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Roger Williams

Pathways Mentors: Roger Williams

The first philosophy book Roger read was, very fashionably for a teen in the 1970s, the Tao Te Ching, which despite later studying Analytic and Western Philosophy, has continued to be important. Robert Musil's The Man without Qualities was another early influence. He started an economics degree at the London School of Economics, but quickly became disillusioned, as his views differed from his tutors, which guaranteed zero marks. He then decided to study philosophy at Sussex University, which was an inspired choice, it turned out. In philosophy, he found that although he had to keep to the questions, he could give fully honest answers, and the material was fascinating. He went on to specialize in formal logic, analytic philosophy, moral philosophy, Wittgenstein, Saul Kripke and John Searle.

After graduation, he worked in a legal advice centre in Brighton, took another degree in law, and lectured at a technical college. He went on to teach English and translate legal and financial documents in Japan, then returned to the UK and talked his way into the IT business. Recently, several years on, he has done some voluntary work for a university in Thailand.

He's keen to introduce philosophy to new people, and do some original philosophical research work.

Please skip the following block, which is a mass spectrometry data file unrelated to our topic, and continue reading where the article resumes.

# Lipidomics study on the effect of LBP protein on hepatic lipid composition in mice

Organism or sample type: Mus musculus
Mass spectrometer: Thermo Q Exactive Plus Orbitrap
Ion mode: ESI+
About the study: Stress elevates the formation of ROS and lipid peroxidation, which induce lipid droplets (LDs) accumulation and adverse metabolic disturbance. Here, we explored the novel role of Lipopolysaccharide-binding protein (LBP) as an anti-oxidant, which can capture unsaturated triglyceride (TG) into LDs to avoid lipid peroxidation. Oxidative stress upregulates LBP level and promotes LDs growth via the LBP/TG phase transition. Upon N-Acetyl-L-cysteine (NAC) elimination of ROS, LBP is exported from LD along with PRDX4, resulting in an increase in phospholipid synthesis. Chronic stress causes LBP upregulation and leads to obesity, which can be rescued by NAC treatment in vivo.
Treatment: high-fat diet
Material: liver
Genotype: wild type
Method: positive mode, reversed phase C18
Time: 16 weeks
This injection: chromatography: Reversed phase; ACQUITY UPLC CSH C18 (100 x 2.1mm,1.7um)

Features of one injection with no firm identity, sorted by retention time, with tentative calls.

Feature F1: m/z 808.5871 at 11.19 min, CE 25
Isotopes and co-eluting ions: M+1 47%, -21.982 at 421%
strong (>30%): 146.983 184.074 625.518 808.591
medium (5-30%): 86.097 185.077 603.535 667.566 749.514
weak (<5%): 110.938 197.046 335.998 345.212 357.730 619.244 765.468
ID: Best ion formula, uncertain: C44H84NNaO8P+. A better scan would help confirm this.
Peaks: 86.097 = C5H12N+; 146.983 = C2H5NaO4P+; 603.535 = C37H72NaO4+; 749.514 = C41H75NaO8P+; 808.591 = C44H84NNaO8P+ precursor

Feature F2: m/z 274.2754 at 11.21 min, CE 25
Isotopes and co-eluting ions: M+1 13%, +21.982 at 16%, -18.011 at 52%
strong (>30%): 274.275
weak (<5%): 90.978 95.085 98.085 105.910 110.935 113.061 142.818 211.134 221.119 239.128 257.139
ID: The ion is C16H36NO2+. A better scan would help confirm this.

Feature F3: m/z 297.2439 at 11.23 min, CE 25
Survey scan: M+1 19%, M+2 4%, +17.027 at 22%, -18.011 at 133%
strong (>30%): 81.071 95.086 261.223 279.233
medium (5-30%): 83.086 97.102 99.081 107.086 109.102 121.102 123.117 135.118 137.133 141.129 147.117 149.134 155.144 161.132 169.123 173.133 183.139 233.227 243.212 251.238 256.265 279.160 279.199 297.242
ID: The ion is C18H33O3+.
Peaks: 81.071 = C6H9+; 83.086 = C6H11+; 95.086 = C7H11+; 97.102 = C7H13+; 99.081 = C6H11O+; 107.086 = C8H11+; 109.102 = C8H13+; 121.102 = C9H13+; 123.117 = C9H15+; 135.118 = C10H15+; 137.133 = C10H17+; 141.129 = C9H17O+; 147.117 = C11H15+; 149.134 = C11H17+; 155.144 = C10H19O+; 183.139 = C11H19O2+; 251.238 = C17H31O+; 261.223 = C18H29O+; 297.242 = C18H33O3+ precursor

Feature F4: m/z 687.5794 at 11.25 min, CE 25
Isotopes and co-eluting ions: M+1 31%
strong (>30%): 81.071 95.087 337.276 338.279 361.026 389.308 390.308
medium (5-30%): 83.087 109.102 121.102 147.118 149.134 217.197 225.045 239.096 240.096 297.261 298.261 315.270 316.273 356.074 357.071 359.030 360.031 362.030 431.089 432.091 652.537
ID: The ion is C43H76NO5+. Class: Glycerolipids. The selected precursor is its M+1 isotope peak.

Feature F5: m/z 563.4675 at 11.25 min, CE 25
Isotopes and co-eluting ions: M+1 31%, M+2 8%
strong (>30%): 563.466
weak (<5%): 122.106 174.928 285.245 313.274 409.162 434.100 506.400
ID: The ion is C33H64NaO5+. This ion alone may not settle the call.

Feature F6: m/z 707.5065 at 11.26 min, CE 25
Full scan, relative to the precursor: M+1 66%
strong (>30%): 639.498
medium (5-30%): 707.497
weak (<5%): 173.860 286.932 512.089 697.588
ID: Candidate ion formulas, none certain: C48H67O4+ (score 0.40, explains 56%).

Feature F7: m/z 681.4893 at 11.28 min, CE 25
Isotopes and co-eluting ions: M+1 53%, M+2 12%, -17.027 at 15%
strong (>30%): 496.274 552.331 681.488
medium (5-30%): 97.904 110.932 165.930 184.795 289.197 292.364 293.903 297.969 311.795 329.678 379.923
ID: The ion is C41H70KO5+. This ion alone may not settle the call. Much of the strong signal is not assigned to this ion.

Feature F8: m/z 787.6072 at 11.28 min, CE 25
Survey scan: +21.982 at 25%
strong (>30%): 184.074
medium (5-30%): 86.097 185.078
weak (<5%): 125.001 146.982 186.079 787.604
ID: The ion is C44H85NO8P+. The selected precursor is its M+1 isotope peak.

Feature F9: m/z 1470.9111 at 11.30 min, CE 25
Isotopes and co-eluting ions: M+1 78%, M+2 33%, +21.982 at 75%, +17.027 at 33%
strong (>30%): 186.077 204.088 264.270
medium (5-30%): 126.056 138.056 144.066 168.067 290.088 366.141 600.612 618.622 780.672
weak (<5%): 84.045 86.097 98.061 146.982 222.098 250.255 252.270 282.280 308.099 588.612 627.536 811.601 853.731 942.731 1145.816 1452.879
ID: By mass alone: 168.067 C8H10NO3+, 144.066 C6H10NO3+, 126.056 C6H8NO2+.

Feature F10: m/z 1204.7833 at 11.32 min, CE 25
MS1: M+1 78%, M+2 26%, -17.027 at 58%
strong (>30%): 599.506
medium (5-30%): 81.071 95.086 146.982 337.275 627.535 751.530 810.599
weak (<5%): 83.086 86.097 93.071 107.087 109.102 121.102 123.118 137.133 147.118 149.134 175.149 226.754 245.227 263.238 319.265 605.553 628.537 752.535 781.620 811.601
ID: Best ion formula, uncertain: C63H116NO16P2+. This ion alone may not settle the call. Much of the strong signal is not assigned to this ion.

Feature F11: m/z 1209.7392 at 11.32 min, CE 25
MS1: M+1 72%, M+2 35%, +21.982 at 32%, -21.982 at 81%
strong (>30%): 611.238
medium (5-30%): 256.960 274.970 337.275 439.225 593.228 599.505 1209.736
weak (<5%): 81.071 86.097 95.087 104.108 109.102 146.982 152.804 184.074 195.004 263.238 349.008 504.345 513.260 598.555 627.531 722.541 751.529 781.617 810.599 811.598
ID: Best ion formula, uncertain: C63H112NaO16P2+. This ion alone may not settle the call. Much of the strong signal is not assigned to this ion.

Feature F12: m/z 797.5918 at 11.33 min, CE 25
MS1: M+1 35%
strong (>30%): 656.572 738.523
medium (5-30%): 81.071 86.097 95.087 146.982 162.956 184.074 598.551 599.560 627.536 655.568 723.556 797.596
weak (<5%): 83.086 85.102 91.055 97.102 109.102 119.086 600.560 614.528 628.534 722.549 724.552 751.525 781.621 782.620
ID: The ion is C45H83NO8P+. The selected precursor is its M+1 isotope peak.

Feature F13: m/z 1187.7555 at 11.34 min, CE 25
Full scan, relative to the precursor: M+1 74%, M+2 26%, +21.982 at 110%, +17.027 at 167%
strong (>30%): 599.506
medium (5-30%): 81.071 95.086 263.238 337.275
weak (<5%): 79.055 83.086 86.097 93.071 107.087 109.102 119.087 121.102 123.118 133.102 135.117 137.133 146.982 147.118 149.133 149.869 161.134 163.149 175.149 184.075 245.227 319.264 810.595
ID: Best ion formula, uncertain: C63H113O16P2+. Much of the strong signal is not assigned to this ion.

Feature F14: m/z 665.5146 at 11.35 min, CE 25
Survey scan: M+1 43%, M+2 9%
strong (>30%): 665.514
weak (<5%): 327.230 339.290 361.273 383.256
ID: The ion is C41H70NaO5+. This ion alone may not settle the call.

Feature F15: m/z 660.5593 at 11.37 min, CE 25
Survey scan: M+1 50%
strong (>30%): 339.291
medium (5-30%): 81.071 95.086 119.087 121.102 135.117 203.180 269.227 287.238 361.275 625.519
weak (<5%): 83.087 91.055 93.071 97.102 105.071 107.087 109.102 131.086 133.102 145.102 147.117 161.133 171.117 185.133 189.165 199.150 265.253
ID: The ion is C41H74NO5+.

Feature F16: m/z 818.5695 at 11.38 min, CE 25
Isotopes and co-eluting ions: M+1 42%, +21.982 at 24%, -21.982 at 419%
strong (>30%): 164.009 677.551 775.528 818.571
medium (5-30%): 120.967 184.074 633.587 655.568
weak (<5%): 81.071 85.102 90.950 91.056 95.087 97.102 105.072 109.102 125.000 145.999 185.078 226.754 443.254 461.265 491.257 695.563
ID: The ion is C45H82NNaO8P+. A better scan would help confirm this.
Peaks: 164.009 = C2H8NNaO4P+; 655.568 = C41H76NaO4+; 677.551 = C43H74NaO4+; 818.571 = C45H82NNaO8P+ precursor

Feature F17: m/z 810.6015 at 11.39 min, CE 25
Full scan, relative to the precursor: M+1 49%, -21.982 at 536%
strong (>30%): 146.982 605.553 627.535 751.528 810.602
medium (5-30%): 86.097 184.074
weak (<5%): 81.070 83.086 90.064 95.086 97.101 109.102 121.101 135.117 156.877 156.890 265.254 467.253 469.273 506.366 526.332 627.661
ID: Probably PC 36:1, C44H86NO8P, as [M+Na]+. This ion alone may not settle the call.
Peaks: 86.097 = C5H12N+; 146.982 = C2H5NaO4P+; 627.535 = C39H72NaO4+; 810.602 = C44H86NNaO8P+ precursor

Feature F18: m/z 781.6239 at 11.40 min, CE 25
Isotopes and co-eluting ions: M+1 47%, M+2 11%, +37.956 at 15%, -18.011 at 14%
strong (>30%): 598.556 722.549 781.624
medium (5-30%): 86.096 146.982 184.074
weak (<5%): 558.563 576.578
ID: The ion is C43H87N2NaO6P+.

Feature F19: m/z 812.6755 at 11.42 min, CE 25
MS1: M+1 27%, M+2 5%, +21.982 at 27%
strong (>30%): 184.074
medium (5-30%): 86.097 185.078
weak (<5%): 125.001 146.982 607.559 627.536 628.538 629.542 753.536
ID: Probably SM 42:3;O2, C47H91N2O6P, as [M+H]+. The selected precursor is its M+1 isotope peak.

Roger is currently particularly interested in formal logic, and the rationalist classical and enlightenment philosophers.

He has a particular interest in the problems that Russell and Frege encountered when trying to develop a new system of logic to handle universals and existence. Their attempts to deal with terms like 'all' and 'some' and 'exists' has been the only advance in logical theory since Aristotle, but brings new problems of its own.

He is also interested in Hume and Kant's attempts to understand the external world, and the puzzle of its existence and our knowledge of it. He is also interested in those philosophers' search for a basis to morality, as well as the moral philosophy the Stoics, Adam Smith, Wittgenstein and others. Another major area of fascination is the question of consciousness, and the work of Daniel Dennett.

He is also interested in how researchers in psychology and economics intrude into philosophy by attempting to replace it with science. In particular, Robert Frank, Daniel Wegner, Thomas Szasz and George Ainslie have fascinating insights to present on morality and consciousness.